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(Bloomberg) -- A lawyer for UBS Group AG urged a New York jury to reject the tale of a former senior bond strategist who claims he was fired for refusing to let the Swiss bank’s traders influence his research reports.
Trevor Murray, a onetime UBS strategist for commercial mortgage-backed securities, alleges he was dismissed in 2012 for blowing the whistle on CMBS colleagues who wanted to “preclear” drafts of his independent reports to ensure they didn’t conflict with the bank’s positions.
But Murray didn’t flag the conduct to UBS’s human resources or legal departments, tell a compliance officer who sat next to him, or use an anonymous system set up by the bank for employees to report wrongdoing, UBS attorney Daniel Chung told jurors Wednesday in federal court in Manhattan after two weeks of testimony.
“There was nothing to report. There was no scheme,” Chung said during closing arguments. “If you step back and think about it, it just doesn’t add up.”
Murray, 46, sued UBS, claiming it violated the whistle-blower protections enacted as part of the 2002 Sarbanes-Oxley law. His suit describes a “concerted, extended effort” by managers and colleagues to get him to write bullish assessments. Murray, who worked at the bank for about a year, testified that he gave in to the demands even though he said they were illegal and unethical.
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Chung highlighted what he called inconsistencies in Murray’s case, including details about how he allegedly got articles precleared by the bank’s lead CMBS trader, David McNamara.
Murray testified he would print out drafts, walk them over to McNamara’s desk, then publish the article later if he didn’t hear any objections. Murray said something different when asked in 2012 by an investigator with the Occupational Safety and Health Administration whether he actually supplied drafts of his articles to anyone, Chung said, citing a transcript of that conversation.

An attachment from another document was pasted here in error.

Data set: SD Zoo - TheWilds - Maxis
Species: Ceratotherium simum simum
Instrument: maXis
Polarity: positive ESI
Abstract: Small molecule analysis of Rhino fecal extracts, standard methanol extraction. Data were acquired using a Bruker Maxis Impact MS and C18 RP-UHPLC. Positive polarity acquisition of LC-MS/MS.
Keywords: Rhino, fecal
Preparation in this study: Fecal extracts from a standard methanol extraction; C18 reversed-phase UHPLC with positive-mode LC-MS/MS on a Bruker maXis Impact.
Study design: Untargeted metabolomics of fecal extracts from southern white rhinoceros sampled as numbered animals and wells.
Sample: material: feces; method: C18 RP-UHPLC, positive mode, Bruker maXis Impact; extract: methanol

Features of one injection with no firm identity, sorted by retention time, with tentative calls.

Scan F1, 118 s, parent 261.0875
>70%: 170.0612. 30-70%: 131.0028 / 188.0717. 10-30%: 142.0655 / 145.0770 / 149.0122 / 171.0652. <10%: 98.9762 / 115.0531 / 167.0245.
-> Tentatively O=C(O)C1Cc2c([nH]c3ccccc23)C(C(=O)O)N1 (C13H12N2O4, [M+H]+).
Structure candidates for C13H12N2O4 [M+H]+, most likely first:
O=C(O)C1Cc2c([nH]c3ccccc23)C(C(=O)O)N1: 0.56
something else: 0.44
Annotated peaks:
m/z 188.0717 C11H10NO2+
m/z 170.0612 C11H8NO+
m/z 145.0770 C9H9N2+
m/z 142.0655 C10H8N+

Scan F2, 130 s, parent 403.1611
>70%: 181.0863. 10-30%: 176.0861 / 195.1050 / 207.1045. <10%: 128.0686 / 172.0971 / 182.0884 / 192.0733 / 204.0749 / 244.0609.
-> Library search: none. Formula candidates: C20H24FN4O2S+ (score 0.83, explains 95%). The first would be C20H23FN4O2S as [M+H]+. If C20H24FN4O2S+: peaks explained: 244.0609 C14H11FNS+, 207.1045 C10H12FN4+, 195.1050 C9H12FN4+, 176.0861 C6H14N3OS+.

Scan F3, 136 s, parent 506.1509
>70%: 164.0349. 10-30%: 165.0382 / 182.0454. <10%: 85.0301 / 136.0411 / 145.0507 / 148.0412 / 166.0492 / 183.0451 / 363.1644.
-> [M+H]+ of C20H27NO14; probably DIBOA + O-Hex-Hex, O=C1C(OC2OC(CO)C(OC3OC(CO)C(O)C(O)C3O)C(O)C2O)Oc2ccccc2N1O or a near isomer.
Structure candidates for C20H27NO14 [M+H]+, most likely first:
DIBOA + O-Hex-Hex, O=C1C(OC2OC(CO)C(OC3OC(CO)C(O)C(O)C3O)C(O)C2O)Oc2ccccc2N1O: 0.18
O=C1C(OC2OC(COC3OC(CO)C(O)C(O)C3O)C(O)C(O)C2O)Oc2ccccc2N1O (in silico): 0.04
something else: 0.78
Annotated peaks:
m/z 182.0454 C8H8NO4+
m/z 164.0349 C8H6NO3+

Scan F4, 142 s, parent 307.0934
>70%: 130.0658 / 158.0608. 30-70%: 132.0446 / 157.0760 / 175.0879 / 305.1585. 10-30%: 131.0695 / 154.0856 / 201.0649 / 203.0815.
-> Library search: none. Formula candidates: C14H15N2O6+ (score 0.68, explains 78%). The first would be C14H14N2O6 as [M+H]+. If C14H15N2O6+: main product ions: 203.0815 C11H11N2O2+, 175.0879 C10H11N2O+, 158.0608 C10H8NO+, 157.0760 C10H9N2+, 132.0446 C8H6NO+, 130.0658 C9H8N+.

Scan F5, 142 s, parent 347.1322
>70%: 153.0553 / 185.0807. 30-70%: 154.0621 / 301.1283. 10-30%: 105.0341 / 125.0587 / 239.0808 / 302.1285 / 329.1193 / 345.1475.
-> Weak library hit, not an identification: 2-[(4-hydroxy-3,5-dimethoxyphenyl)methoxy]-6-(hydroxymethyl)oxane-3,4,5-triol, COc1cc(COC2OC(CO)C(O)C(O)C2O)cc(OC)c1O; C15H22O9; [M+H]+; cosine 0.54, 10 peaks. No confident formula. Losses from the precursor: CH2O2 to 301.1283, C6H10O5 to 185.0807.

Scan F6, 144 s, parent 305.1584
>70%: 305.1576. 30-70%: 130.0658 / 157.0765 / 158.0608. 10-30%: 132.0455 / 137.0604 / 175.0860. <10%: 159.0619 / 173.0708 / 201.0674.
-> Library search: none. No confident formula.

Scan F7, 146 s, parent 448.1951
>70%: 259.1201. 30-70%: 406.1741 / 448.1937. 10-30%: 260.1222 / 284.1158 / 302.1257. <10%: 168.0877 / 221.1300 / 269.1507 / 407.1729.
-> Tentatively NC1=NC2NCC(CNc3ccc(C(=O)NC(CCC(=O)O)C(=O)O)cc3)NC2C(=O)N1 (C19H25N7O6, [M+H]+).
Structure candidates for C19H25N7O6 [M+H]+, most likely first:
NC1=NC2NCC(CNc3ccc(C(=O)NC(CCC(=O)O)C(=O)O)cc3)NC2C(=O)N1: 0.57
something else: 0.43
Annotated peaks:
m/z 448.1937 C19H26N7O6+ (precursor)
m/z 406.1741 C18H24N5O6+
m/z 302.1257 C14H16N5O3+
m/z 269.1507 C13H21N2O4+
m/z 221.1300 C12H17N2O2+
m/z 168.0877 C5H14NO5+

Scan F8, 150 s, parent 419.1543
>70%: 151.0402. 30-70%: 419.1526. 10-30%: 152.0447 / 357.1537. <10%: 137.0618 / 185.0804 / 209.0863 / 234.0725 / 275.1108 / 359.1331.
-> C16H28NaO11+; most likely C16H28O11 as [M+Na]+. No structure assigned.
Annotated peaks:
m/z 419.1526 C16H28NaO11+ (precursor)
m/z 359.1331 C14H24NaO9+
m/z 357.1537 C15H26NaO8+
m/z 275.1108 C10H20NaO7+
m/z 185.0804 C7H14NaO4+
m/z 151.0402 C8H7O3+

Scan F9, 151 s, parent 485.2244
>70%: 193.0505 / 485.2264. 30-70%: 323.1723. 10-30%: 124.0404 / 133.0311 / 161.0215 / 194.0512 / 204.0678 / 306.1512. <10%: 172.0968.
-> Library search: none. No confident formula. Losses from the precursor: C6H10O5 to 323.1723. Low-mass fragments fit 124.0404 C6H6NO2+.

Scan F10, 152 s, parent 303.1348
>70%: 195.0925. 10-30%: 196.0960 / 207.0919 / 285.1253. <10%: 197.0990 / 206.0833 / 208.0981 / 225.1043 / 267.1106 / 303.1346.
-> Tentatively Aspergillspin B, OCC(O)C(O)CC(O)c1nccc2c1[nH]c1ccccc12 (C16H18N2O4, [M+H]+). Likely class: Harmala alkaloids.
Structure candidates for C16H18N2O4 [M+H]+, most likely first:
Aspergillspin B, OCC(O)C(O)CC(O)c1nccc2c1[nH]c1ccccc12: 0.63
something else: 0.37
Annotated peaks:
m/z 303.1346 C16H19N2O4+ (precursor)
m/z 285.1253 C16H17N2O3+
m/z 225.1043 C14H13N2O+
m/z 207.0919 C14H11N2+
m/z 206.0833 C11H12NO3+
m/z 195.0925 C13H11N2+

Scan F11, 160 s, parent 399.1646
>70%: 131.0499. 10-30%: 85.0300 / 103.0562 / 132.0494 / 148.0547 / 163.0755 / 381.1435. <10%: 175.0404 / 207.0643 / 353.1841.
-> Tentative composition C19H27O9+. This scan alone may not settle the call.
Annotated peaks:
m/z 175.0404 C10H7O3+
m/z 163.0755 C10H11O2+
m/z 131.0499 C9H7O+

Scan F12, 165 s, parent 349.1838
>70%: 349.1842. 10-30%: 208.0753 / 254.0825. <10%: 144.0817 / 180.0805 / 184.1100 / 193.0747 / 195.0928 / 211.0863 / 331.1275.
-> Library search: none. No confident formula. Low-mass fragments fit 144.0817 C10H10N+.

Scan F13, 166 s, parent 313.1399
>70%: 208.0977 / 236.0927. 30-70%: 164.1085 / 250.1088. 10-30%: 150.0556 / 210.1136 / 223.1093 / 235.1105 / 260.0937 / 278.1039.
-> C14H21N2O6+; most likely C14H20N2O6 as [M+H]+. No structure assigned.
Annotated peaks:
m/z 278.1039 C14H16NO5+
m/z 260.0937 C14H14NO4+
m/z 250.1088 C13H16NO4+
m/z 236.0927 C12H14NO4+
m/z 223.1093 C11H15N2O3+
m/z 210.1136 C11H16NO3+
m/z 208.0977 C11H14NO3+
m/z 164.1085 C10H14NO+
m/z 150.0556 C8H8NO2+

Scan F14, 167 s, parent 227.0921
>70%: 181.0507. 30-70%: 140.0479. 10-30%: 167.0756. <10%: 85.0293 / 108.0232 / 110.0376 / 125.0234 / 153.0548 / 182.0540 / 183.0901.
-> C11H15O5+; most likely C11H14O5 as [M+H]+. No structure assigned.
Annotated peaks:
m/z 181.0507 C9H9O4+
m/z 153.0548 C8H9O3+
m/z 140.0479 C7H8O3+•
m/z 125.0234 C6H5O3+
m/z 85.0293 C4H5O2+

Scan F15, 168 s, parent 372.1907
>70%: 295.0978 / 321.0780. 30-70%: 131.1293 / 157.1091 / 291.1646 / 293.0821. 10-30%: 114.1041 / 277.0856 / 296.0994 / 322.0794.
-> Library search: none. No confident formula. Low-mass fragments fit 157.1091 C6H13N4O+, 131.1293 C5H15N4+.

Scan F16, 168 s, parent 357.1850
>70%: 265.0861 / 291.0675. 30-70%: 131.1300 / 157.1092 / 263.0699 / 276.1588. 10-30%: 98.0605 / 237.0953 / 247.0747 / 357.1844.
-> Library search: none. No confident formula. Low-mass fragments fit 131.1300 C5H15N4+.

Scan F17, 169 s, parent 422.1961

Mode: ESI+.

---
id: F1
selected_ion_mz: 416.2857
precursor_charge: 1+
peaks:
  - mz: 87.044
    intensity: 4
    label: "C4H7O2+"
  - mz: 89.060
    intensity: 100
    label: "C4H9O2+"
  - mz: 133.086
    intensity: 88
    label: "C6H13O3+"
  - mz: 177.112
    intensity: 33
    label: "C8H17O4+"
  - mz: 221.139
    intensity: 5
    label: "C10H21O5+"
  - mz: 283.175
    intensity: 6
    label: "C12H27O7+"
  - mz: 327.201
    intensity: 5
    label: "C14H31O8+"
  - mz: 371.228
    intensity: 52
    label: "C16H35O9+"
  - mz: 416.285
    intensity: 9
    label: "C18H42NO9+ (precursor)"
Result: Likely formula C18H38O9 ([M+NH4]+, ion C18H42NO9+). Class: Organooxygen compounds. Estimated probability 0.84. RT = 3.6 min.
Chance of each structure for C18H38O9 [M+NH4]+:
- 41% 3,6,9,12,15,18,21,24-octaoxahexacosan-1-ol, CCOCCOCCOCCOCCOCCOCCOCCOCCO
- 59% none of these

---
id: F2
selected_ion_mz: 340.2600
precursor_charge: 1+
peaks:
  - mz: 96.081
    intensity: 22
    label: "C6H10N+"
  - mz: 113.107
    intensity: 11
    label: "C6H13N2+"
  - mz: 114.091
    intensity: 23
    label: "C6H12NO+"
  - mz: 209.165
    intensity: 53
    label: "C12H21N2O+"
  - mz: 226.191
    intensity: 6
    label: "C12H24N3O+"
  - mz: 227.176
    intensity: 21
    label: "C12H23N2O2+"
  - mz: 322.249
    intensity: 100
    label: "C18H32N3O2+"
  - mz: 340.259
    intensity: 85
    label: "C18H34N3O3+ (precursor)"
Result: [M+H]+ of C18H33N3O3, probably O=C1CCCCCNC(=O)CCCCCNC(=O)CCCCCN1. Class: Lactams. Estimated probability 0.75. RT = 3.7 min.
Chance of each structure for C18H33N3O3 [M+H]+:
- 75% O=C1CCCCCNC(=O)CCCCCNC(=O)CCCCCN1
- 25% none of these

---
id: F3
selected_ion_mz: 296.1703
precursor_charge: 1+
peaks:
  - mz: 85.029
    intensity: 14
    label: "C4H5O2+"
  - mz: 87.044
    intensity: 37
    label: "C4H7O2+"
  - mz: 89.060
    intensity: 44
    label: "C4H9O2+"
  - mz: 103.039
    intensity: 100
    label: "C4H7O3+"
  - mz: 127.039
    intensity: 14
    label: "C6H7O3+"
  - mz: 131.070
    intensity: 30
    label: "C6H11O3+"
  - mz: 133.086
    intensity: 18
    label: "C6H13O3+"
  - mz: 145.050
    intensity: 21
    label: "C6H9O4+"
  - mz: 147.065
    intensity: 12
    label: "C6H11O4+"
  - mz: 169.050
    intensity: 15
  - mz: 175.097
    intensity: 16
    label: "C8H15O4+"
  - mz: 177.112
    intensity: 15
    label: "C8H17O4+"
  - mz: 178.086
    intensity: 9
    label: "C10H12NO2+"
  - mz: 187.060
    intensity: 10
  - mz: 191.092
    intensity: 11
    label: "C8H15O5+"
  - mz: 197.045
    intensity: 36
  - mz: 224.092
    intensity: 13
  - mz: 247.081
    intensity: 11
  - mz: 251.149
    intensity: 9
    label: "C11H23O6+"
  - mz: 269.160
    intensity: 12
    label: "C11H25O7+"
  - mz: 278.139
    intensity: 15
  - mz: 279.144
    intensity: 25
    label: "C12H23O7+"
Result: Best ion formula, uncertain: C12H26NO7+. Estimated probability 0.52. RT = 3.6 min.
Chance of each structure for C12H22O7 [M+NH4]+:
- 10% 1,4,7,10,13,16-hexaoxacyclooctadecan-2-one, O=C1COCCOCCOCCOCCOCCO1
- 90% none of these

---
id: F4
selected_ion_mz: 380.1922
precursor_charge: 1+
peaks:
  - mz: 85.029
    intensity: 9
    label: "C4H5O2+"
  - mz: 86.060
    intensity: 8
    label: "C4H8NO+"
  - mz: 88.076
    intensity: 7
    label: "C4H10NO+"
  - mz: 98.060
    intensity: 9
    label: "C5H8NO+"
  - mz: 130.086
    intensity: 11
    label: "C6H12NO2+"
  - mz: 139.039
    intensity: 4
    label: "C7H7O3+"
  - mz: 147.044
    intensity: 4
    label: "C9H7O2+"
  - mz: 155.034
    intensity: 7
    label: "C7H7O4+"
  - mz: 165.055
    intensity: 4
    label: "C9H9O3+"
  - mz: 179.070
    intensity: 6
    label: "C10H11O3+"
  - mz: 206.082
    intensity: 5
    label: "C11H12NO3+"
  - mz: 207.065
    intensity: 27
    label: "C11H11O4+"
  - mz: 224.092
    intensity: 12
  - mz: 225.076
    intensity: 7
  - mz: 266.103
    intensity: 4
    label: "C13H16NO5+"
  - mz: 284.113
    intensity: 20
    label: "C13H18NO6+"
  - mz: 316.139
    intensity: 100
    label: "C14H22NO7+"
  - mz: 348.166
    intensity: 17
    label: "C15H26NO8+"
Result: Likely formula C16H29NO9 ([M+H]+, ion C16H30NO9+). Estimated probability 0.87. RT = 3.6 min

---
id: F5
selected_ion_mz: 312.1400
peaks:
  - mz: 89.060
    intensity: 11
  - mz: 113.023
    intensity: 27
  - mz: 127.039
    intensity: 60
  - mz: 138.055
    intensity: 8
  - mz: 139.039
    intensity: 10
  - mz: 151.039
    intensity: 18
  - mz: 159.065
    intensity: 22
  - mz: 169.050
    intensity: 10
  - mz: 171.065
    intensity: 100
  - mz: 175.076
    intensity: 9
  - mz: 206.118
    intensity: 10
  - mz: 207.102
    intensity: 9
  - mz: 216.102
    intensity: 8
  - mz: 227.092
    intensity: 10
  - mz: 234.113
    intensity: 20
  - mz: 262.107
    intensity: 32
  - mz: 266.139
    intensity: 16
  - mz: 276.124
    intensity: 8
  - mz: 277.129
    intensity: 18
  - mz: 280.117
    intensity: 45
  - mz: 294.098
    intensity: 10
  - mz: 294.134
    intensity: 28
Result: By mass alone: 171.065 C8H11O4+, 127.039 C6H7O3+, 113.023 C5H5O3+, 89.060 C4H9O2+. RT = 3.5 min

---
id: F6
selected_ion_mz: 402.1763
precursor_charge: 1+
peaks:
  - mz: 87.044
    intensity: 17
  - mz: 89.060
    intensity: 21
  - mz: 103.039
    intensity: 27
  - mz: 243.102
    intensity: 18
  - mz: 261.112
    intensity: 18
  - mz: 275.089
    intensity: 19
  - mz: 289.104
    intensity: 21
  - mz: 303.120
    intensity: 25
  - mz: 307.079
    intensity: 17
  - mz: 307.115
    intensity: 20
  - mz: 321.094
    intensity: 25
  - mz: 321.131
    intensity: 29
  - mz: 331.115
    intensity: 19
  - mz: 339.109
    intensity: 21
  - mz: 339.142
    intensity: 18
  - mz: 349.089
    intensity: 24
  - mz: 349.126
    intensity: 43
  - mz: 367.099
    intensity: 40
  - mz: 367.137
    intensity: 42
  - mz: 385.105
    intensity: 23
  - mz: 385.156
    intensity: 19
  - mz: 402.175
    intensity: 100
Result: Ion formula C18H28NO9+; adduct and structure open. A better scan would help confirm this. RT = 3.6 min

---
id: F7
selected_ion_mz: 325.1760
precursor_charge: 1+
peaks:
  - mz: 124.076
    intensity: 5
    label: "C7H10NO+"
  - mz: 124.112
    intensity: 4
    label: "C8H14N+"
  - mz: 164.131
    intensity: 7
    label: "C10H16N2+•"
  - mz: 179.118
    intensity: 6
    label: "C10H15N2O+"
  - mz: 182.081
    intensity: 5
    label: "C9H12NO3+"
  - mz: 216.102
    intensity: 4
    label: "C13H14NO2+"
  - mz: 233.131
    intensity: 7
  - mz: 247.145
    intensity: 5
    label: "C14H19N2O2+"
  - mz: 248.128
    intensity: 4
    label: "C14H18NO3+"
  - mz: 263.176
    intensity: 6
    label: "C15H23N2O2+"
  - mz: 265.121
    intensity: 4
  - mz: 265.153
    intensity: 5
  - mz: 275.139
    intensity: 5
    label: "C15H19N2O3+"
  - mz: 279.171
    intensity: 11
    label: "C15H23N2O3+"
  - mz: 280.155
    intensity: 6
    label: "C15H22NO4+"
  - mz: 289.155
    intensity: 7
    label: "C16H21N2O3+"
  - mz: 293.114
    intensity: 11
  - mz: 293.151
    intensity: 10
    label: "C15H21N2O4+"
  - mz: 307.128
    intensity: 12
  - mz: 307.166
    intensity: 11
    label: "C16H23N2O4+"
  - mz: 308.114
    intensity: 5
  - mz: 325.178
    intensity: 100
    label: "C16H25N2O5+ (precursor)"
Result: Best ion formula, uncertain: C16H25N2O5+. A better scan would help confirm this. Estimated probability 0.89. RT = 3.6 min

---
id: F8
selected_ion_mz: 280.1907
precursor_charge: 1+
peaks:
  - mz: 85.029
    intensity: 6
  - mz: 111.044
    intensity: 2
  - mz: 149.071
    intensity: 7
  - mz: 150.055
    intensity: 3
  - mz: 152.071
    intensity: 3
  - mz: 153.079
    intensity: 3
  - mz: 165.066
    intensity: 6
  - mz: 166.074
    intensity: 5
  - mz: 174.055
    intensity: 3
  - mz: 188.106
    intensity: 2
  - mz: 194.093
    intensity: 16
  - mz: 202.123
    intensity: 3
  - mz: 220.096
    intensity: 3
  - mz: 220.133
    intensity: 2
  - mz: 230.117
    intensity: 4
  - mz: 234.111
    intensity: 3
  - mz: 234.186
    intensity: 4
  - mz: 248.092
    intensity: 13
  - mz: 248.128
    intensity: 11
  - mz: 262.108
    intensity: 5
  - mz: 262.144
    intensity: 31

“No. This is all prior to me actually spending the time of writing the article,” Murray told the OSHA investigator, according to a transcript displayed to the jury Wednesday.
Chung also pointed to Murray’s testimony about a meeting with his former boss, Kenneth Cohen, on June 3, 2011. Cohen allegedly told Murray to write an article to “smooth over” concerns among investors about various CMBS practices. Murray testified that writing such an article would have been dishonest and that Cohen’s request was illegal.
Murray wrote to Cohen after the meeting, thanking him for his time and asking to “keep the dialog going,” according to a copy of the email shown to jurors.
“If you thought someone had told you to go do something illegal, you would want the dialog to stop,” Chung said. “His story is completely inconsistent.”
Murray’s attorney, Robert Herbst, had argued that his client suffers from depression as a result of his firing and inability to get a comparable job. He’s seeking at least $3 million in damages.
Herbst has sought to undermine the bank’s claim that Murray’s firing was part of layoffs of over 100 people in his division due to financial troubles, presenting evidence including an email in which Cohen told an acquaintance at Morgan Stanley that UBS’s problems wouldn’t hurt the bank’s CMBS business.
The case is Murray v. UBS Securities, 14-cv-00927, U.S. District Court, Southern District of New York (Manhattan).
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